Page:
According to a power-point presentation by Greg Smith of the Office of the State Courts Administrator: “Regional counsel is designated as a part of the public defender’s office for the purposes of accessing county funded facilities and services. The legislature provided regional counsel with additional monies in the first year for things the county usually pays for, like office space, furniture, and computers, but regional counsel should consult the counties to ensure compatibility.”
Jess McCarty, in-house attorney for Miami-Dade County, said, “When this law was passing, I spent a third of my time in Tallahassee lobbying the legislature that this is unconstitutional. This is not consistent with Article V. We are not responsible as counties for conflict counsel.”
In Monroe County, he said, office space is only required for four people.
“But for a 47-person law office in downtown Miami? It’s not cheap,” McCarty said. “Then, with the uncertainty concerning the lawsuit, we would have to rent office space, and sign a year’s lease, and what if we got two or three months down the road and the whole thing was struck down?”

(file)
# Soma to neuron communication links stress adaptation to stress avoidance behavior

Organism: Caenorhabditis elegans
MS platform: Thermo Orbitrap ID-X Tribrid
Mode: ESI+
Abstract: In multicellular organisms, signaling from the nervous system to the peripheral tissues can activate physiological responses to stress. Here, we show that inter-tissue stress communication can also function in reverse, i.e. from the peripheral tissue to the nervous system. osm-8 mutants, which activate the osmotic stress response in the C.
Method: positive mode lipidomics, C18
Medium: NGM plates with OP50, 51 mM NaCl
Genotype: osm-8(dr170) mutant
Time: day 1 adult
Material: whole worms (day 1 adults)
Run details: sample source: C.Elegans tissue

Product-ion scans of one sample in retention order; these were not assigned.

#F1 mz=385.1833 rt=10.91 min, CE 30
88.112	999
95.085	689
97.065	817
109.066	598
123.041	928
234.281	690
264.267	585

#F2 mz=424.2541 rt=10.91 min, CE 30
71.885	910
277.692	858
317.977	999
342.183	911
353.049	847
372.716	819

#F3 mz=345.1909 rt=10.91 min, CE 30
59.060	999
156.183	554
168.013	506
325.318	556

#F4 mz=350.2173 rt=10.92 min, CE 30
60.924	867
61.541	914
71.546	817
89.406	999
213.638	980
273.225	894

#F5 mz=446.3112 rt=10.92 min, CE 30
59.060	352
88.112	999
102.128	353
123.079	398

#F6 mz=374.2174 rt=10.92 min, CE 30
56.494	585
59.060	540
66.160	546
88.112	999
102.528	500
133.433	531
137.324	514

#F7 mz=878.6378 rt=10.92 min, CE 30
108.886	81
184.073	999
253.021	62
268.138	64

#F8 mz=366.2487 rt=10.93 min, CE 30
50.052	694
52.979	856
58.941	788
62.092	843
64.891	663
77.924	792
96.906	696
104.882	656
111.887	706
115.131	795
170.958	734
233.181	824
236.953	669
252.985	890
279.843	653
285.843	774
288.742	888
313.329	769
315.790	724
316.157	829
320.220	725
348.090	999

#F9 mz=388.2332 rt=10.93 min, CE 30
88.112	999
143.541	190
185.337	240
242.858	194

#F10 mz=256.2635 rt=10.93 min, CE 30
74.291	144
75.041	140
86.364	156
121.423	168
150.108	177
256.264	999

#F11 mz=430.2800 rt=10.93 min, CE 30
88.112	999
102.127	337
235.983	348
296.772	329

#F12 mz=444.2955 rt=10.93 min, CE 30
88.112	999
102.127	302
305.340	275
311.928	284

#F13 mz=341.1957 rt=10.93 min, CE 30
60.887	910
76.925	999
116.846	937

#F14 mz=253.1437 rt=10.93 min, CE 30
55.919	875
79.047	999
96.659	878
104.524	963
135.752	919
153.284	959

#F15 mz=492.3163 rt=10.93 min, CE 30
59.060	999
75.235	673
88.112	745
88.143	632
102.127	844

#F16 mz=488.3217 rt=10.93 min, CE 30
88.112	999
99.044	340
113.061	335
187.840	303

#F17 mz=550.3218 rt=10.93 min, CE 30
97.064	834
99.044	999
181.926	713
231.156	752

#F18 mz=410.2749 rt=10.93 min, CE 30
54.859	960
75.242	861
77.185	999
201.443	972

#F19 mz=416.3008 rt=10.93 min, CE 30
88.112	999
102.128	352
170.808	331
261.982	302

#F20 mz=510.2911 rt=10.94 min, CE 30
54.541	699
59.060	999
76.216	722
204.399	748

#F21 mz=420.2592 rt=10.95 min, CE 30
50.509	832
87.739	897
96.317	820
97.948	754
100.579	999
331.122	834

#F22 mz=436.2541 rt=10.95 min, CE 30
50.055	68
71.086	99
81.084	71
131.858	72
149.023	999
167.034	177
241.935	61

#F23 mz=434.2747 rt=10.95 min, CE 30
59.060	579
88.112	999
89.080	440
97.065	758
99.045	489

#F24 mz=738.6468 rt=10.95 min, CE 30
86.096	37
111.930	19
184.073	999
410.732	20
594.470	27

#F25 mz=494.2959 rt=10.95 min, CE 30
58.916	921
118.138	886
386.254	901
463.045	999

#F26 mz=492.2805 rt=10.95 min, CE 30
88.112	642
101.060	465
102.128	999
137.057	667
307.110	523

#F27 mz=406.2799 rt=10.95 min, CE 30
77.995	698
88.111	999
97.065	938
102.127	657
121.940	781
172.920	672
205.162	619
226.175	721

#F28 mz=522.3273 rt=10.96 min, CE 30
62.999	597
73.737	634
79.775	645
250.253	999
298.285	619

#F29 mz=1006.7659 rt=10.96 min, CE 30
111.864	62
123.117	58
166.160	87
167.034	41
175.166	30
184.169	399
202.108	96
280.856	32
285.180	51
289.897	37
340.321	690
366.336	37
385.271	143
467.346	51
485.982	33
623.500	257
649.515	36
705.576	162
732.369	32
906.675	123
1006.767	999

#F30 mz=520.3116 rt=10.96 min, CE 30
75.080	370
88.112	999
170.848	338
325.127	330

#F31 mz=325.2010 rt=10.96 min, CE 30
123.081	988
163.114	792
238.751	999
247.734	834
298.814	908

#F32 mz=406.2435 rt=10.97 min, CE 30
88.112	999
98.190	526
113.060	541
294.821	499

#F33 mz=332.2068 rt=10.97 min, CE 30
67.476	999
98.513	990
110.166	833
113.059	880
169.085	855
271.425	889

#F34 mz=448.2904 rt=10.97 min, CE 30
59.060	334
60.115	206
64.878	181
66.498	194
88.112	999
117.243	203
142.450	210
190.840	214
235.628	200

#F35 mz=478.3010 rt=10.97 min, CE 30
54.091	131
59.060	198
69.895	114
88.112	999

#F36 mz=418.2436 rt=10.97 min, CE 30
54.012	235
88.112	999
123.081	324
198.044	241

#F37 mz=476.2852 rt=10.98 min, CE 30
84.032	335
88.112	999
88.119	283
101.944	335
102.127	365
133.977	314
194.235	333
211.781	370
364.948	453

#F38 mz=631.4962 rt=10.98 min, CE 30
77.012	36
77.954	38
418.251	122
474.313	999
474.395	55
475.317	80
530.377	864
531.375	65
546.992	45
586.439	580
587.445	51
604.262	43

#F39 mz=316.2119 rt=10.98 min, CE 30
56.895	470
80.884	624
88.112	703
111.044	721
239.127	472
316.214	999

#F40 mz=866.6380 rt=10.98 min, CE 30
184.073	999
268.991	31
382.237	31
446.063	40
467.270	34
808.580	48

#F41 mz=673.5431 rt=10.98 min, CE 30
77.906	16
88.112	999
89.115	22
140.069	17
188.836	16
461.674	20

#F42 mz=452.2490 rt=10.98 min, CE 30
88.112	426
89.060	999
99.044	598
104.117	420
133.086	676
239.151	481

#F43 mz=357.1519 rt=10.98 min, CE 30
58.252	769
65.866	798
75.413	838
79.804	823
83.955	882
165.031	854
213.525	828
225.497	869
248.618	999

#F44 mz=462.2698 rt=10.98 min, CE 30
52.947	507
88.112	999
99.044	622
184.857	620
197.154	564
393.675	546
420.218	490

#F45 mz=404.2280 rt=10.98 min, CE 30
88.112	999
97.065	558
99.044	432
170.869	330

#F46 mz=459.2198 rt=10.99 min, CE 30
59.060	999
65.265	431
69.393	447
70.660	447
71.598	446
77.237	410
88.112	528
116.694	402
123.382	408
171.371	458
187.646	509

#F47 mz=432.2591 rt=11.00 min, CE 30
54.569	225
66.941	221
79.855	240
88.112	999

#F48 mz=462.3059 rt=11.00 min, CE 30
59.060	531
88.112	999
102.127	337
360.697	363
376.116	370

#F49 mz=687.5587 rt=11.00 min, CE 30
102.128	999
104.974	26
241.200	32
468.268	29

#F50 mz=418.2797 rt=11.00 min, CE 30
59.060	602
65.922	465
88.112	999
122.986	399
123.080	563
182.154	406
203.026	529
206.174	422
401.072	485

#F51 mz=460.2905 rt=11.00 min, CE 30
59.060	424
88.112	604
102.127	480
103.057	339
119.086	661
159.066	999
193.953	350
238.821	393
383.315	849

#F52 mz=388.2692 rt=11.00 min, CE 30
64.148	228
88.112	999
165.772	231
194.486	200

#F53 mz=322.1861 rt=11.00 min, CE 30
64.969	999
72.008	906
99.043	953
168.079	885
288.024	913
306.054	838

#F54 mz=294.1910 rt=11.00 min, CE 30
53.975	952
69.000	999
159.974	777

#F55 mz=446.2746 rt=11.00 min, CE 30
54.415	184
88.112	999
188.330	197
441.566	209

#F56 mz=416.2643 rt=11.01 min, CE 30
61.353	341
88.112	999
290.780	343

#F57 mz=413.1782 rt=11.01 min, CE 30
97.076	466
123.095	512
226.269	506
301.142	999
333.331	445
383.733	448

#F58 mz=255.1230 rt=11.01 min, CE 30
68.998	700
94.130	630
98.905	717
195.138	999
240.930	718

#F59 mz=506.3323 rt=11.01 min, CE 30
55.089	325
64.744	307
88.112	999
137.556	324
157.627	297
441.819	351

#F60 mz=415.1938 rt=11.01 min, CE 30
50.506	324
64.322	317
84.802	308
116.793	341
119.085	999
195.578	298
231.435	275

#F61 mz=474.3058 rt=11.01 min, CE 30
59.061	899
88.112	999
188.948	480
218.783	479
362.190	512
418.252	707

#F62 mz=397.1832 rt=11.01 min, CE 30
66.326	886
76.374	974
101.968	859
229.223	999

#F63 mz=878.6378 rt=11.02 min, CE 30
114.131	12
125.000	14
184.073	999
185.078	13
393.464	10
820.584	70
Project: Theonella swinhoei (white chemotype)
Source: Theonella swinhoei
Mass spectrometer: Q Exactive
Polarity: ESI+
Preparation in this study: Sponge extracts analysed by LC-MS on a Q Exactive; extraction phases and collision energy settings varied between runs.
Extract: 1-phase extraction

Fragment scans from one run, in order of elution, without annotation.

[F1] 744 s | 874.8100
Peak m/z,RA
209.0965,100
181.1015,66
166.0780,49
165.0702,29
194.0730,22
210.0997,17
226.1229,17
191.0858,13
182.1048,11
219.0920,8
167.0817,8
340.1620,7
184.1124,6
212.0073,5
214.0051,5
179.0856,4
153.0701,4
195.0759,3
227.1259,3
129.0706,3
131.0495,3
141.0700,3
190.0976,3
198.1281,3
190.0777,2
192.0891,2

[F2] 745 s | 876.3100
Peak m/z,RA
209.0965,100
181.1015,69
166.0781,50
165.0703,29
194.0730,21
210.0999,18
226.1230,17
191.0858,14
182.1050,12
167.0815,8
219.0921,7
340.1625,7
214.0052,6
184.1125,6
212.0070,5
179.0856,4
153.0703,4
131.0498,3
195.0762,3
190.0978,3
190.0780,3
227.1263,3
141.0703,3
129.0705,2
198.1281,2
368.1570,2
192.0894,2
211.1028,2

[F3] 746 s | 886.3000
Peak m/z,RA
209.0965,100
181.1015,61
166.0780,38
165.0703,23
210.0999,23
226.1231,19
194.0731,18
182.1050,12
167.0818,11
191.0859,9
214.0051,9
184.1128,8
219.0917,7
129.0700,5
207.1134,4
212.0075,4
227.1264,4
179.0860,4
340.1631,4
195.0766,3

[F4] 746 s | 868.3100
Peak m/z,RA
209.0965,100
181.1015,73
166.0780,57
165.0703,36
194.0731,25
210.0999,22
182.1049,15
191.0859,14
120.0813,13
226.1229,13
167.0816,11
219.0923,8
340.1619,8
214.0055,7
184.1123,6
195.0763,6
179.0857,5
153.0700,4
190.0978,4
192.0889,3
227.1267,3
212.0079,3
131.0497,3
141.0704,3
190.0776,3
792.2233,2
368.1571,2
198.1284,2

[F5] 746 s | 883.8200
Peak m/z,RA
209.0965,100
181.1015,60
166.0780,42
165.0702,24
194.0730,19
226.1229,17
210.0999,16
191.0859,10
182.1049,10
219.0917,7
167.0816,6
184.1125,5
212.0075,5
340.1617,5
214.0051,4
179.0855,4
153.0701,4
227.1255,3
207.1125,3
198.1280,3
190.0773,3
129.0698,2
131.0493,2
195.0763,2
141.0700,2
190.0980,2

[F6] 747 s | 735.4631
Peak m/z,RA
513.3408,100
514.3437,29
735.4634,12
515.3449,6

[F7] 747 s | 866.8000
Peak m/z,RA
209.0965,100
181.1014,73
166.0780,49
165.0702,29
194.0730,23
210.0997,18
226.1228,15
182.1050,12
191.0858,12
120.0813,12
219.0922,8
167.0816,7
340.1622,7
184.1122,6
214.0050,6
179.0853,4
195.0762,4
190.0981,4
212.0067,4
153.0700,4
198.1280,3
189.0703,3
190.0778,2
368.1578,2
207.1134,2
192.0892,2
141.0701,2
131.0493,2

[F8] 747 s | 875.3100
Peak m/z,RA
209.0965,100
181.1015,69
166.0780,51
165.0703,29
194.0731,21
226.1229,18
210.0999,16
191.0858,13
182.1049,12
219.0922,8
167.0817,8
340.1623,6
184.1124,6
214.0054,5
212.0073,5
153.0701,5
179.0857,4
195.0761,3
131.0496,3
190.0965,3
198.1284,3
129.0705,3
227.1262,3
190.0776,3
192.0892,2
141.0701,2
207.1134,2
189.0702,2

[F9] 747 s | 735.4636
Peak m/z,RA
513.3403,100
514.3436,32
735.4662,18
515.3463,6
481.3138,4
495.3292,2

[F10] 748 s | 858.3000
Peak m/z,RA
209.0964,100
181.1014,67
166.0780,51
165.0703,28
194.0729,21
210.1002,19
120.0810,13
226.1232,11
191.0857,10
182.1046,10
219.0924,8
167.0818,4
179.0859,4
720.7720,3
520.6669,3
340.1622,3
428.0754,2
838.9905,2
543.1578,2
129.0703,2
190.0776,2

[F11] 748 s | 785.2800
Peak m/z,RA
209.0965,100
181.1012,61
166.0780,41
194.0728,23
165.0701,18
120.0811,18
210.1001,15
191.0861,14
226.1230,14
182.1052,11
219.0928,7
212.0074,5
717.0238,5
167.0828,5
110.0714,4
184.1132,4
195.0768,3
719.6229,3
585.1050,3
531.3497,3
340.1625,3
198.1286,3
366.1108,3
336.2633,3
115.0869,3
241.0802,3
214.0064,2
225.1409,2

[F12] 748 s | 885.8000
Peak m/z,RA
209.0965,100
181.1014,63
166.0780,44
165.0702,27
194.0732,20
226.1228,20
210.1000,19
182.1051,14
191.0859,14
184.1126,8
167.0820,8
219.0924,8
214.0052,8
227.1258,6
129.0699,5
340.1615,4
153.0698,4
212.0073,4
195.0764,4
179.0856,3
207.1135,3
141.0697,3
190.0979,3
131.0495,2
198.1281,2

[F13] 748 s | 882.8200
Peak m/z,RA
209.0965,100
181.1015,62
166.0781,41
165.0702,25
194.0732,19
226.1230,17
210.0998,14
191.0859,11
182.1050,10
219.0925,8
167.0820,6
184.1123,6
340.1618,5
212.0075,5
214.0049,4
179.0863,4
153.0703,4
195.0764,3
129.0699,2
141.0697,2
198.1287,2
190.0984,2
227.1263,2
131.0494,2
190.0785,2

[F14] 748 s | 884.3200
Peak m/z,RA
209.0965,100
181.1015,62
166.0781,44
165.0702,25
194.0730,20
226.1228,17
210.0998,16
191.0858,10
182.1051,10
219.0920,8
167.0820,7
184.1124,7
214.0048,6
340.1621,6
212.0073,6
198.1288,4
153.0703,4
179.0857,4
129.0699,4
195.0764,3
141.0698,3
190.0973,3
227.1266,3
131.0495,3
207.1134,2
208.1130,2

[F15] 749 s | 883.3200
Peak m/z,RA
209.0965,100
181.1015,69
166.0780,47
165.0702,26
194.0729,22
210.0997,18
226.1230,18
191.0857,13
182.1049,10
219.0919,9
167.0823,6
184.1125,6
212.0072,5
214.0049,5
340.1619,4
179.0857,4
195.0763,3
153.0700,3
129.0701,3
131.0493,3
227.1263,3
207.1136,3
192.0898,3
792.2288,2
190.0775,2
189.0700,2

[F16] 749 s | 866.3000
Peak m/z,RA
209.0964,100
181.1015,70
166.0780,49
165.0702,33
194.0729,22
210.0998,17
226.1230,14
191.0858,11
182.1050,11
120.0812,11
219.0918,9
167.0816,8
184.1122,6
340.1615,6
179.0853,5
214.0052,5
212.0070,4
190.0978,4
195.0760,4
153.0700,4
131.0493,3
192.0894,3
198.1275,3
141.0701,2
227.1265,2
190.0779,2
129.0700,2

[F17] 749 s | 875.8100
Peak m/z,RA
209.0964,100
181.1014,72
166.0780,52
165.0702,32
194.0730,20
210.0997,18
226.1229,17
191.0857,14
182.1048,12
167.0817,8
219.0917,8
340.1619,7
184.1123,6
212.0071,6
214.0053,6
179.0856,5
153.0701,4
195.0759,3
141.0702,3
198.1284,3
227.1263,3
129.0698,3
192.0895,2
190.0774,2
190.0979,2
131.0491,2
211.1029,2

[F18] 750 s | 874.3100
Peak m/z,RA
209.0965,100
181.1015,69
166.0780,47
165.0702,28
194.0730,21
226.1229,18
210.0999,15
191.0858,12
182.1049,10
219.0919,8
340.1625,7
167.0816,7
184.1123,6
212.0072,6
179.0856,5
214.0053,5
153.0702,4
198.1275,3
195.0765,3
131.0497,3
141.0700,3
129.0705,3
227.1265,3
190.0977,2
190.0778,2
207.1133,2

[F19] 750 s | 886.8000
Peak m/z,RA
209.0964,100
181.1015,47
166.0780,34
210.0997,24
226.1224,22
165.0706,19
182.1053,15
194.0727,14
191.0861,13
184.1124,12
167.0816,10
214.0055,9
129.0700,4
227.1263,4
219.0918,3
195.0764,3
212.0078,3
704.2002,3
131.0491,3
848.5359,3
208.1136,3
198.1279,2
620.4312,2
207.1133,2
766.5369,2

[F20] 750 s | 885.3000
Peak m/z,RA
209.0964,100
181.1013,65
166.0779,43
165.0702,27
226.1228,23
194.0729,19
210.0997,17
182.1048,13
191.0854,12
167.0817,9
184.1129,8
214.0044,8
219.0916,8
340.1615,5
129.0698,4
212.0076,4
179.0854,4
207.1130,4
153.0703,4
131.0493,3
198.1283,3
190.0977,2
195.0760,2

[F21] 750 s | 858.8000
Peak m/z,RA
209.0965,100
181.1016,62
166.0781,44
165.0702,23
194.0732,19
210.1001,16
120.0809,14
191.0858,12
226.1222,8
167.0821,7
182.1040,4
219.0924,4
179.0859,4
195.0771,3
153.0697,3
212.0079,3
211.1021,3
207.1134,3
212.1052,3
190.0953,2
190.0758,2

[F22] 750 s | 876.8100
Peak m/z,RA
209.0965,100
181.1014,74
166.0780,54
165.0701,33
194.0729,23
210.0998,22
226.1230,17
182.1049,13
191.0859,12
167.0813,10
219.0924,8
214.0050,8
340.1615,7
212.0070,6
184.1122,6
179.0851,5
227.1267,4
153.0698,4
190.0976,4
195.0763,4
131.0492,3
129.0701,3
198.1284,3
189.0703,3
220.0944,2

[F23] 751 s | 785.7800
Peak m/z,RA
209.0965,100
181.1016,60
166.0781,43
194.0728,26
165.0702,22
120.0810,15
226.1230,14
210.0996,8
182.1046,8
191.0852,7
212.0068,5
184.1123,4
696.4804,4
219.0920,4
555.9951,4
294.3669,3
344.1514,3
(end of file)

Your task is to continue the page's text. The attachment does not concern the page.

Calling it a “tricky situation,” McCarty said they are continuing to look for county-owned space for George to set up shop.
“The legislature set aside $2.2 million to help with the counties’ costs (for equipment, computers, and rent). We estimate it will be over $1 million just for one county. We are responsible for computers and everything else.”
Former Supreme Court Justice Major Harding, who moderated the panel at the Bar’s Reporters’ Workshop, said this debate has significant implications to a point of constitutional law originally labeled Gideon.
“What we are dealing with today is part of the fabric of weaving together a tapestry of how to deal with the constitutional issue of providing adequate counsel to those who under law are entitled to have,” Harding said.
Meanwhile, George said he is optimistic about this new public service mission. He has hired retired Judge Bruce Levy as his chief assistant and Richard Joyce, formerly with the Justice Administrative Commission, who’d recently argued a dependency case before the Third DCA. The next day, he was interviewing a law student graduating at the top of her class at St. Thomas who told him she “believes in defending and protecting the vulnerable.”
Trying to work cooperatively with the county and follow the new law in the midst of uncertainty, George said: “I’ll be honest. The only way this office and the entire law to be to effectively implemented is if we have working relationships and open lines of communications with every county. Ultimately, this will benefit the counties throughout the state. We can’t have down phone lines forever.”